The payments scene has been changing fast over the last year or two. Mobile payments like Apple Pay and the now-failed Semble; the rise of social-integrated systems like Alipay and WeChat’s payment service; and, locally, the introduction of digital layby services have introduced new challenges and opportunities for both retailers and payments providers. The Register met with Visa’s country manager for New Zealand and the South Pacific, Marty Kerr, for a catch-up on all things payments.
There’s a misconception that Visa is all about credit cards, but it’s actually in the business of payments technology, Kerr says.
Visa’s main role is providing processing services through its VisaNet electronic payments network, which connects more than 15,000 financial institutions in 44 million merchant locations around the world. Over the four quarters ending March 31, 2017, US$9.5 trillion was transacted using its payments products.
Asked for his opinion on why New Zealand has suddenly seen the emergence of four digital lay-by services in less than a year – Laybuy; Oxipay; Afterpay and PartPay – Kerr says they’re a local expression of a global trend in which the barriers to create new fintech solutions are lowered.
Customer experience is more important than it’s ever been, and as more aspects of the payments ecosystem are digitalised, it becomes easier for start-ups to meet consumers’ needs with new products.
“This is a great example of innovation in that space,” Kerr says.
He says traditional lay-by payments were clunky and ripe for reinvention, citing Uber’s streamlined payments process as another example of a new system that’s tapping into previously-unmet consumer demand.
“From our perspective, payments just need to be as frictionless as possible.”
Regarding the rise of mobile, Kerr sees Apple Pay and Kiwi banks’ proprietary alternatives set to grow, although he cautions that plastic, like cheques before it, isn’t going to disappear anytime soon.
Visa is working closely with the Ministry of Business, Innovation and Employment to address the issue of contactless credit and debit cards. Since the cards were popularised in 2015, providers have come under pressure from Retail NZ and other organisations to provide greater transparency around the cards’ fees.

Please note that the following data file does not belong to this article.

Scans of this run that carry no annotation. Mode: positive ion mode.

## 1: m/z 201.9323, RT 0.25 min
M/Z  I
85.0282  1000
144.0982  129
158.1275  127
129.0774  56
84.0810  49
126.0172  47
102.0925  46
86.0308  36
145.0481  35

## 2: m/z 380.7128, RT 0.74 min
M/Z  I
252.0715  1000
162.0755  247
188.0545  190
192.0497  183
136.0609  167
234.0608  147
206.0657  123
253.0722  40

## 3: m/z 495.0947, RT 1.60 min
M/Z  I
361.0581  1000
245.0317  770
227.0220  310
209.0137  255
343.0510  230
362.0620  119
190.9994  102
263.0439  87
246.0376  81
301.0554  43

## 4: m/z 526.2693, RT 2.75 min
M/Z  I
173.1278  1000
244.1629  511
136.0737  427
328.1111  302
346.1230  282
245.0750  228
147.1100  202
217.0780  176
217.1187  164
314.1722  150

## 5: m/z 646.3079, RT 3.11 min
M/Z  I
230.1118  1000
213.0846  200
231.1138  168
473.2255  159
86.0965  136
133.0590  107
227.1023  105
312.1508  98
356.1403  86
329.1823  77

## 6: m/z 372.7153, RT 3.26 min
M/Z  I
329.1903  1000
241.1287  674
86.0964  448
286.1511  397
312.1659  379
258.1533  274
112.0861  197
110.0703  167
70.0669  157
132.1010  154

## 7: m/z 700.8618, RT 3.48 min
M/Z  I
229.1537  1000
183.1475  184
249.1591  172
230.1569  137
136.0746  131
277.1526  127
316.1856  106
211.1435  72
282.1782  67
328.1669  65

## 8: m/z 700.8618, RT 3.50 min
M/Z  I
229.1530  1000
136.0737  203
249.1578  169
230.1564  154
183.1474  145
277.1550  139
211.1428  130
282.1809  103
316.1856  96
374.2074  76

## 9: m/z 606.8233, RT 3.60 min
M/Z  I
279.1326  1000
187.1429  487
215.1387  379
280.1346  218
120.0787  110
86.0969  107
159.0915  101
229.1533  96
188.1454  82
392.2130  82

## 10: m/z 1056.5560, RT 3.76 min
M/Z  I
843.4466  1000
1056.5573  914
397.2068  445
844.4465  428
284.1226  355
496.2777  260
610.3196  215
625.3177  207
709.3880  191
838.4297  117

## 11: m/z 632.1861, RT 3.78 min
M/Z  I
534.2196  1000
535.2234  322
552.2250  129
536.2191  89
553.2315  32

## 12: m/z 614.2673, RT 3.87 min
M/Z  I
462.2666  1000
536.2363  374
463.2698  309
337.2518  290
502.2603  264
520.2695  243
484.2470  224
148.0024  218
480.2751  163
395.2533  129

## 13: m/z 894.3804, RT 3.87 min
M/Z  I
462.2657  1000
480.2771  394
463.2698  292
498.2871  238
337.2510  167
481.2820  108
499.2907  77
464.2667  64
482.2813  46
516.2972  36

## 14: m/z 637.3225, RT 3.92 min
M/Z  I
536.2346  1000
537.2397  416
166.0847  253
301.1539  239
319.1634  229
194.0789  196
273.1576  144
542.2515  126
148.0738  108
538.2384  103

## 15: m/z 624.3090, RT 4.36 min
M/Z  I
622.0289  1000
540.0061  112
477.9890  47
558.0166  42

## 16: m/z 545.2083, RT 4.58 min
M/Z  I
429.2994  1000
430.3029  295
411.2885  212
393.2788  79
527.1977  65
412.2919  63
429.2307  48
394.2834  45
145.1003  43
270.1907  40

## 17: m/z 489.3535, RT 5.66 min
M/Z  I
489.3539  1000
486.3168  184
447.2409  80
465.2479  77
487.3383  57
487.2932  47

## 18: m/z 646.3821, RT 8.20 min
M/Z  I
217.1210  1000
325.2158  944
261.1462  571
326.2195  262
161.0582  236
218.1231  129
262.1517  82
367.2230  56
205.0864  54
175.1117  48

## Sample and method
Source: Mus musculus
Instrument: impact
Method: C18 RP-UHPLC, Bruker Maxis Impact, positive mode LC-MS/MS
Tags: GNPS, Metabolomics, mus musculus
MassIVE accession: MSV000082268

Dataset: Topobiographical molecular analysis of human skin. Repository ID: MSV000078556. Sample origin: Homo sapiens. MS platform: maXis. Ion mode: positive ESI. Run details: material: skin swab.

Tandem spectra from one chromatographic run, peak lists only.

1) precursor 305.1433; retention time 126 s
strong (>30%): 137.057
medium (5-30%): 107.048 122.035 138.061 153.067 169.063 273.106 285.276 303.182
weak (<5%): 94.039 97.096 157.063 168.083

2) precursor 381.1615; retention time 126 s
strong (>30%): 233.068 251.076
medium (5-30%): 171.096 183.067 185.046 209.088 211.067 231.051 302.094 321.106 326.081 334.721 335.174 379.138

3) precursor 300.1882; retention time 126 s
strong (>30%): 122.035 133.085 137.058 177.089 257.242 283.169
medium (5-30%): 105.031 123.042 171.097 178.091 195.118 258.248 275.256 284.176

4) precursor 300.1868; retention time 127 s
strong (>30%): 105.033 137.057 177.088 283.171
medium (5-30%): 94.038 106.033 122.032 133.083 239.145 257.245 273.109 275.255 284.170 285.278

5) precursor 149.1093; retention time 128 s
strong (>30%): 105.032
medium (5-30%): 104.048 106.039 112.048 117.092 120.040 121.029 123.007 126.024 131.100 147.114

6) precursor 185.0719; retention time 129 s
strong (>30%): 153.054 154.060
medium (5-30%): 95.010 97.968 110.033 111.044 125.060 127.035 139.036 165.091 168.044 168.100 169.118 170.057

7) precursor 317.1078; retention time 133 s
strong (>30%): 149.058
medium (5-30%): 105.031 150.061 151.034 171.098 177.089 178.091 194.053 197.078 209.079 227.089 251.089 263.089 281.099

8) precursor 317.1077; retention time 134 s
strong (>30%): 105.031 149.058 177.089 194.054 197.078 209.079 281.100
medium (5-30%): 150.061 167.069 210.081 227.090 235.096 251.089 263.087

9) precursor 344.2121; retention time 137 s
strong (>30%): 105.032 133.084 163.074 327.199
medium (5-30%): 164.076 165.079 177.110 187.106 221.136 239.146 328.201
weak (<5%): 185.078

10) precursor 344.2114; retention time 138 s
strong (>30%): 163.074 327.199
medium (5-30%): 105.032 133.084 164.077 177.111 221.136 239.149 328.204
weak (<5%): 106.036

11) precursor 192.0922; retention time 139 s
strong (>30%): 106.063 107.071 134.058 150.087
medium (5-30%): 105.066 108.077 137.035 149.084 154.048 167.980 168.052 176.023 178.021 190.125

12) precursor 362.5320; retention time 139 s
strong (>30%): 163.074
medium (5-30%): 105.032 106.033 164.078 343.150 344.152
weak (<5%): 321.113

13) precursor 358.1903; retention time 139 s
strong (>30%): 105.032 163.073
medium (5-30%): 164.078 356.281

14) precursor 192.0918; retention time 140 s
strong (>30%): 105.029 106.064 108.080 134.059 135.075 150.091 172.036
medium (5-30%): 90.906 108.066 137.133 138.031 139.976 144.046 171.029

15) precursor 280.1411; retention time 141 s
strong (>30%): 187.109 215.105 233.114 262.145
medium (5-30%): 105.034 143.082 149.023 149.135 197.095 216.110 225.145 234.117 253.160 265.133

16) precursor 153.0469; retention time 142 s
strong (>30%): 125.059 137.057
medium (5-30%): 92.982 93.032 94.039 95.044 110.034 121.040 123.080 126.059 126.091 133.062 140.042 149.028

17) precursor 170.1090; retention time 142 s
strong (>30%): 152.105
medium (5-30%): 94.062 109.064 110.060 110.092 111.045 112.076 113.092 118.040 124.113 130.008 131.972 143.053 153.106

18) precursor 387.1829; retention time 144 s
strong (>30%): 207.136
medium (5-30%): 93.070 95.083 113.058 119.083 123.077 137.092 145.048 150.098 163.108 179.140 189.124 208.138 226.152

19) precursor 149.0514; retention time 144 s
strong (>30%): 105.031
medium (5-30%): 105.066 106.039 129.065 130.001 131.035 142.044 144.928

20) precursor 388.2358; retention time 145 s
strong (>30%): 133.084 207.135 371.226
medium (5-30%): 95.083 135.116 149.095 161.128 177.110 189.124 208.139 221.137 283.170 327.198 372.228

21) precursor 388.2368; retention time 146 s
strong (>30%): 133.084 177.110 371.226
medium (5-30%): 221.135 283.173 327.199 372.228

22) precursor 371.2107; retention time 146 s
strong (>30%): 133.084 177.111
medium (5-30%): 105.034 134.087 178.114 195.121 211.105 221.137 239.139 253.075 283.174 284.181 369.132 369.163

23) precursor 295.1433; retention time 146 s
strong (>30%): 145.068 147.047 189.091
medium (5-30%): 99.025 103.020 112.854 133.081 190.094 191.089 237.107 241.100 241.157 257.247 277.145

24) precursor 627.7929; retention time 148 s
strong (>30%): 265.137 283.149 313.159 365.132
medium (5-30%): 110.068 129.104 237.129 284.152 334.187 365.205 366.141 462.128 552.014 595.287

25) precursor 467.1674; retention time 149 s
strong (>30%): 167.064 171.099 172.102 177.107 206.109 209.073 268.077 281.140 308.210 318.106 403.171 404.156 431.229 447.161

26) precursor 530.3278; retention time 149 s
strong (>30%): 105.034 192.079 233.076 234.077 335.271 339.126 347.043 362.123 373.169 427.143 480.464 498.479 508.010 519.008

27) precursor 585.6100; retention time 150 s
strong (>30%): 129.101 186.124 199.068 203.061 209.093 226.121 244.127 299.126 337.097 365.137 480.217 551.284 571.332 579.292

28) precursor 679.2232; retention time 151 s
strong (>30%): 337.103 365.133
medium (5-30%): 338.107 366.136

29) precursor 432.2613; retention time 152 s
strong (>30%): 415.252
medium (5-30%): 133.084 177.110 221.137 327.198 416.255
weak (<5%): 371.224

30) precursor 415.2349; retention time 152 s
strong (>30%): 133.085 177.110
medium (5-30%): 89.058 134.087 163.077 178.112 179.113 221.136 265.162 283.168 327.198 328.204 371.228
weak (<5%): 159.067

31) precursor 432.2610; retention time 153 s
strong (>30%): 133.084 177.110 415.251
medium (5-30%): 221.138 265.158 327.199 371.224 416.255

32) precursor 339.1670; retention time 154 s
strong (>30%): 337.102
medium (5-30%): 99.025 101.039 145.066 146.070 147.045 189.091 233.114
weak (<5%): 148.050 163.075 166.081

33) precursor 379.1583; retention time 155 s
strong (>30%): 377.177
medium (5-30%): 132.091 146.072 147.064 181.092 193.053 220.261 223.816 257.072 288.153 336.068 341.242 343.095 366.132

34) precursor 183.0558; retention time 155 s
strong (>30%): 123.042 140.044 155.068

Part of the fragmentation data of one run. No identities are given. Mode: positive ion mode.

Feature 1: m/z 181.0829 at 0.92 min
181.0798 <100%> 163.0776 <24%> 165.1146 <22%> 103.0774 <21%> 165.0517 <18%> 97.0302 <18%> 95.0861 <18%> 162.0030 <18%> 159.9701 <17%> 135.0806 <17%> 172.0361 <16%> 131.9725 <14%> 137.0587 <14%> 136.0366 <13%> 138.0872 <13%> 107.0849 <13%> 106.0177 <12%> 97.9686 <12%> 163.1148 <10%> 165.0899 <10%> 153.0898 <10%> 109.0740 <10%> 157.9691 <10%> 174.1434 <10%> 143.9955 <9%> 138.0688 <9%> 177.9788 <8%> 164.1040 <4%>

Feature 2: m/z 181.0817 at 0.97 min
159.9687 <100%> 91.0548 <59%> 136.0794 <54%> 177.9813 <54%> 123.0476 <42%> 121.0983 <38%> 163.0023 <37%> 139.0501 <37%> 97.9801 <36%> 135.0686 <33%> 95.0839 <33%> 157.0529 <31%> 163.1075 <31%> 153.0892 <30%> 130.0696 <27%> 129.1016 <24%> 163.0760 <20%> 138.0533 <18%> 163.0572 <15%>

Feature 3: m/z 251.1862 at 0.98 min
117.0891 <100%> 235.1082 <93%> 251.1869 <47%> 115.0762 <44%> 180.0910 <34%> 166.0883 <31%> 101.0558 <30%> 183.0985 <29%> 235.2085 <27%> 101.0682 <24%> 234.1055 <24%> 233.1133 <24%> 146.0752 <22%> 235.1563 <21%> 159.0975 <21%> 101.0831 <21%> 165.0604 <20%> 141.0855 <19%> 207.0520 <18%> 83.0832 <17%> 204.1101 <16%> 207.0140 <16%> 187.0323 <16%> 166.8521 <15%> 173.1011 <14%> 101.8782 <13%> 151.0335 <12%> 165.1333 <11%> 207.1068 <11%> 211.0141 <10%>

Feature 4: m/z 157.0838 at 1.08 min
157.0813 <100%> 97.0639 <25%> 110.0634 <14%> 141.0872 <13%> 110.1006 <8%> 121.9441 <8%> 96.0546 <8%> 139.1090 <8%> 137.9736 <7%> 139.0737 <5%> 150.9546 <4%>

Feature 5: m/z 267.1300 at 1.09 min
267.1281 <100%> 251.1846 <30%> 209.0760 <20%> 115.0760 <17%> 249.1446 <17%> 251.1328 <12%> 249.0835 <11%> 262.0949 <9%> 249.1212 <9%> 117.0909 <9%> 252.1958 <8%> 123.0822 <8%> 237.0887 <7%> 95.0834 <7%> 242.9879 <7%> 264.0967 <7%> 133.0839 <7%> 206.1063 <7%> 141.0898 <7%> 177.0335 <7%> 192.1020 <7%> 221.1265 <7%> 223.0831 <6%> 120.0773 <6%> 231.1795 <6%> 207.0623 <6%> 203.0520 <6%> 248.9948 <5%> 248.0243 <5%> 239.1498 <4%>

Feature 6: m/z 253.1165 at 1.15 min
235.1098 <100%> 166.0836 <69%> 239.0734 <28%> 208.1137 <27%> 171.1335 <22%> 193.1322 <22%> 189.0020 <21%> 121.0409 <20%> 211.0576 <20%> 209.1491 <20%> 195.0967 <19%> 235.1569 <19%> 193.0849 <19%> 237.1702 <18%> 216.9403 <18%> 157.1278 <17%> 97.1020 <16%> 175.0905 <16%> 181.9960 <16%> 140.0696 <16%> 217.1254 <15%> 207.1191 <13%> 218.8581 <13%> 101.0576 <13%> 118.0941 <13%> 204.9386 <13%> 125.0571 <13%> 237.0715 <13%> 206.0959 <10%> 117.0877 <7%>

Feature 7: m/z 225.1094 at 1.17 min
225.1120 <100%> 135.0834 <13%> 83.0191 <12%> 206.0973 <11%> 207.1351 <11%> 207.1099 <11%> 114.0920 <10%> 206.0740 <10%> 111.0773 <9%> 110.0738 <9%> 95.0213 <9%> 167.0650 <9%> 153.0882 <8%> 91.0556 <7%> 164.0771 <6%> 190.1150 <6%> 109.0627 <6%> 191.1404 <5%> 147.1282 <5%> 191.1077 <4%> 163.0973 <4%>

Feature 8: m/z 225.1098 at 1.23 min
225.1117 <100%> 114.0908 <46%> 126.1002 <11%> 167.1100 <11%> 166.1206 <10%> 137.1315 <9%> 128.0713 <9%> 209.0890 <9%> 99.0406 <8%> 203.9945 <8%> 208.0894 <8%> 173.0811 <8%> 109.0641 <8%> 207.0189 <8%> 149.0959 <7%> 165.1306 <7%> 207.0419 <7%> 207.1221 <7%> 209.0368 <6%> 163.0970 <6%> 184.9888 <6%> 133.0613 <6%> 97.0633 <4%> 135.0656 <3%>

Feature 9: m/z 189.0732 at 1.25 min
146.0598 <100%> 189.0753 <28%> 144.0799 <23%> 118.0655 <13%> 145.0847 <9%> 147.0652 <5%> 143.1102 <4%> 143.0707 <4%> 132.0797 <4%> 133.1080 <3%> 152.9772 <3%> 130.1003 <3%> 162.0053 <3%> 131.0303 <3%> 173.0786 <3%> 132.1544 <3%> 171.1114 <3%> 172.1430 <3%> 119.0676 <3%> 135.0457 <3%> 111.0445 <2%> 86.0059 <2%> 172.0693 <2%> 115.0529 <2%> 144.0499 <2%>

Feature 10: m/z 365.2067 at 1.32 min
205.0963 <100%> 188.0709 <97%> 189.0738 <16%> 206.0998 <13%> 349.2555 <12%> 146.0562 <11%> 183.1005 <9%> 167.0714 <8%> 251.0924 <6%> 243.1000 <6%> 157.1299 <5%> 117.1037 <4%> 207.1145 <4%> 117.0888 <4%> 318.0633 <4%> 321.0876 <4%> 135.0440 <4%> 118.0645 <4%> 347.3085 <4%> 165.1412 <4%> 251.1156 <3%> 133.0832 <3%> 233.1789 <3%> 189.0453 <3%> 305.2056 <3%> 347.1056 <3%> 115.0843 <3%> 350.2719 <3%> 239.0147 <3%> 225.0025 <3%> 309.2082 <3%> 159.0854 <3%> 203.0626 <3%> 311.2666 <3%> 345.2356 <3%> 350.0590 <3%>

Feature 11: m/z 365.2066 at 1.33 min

“We’re fully supportive of more transparency,” Kerr says.
He’s confident there will be movement on this issue within the next six months.
When The Register spoke with Kerr, he had recently returned from a visit to Sydney. He confirmed that retailers there signaled concern about Amazon’s recent entry into Australia: “There’s a lot of nervousness about the unknown in the Australian market.”
Kerr himself is optimistic about the ability of Australian and New Zealand retailers to weather the storm of Amazon’s arrival. He sees price, fulfillment and a frictionless customer experience as Amazon’s key differentiators, “but they haven’t got a monopoly on it. No way.”
Customers seeking a transactional experience will come to Amazon, but some will want a more tailored, human kind of shopping interaction.
“That’s a huge opportunity for New Zealand retailers.”
“I think Kiwi retailers on a per capita [basis] don’t seem to have the same strength of focus on digital that others do.”
This could be a strong strategy if these unspent resources were deliberately diverted into a bricks and mortar offering, but Kerr is unsure whether that’s the case.
The demand for omnichannel retail is growing quickly, but every new venture requires an outstanding payments interface to make it work. Visa’s role is to make sure retailers are supported in this area, Kerr says.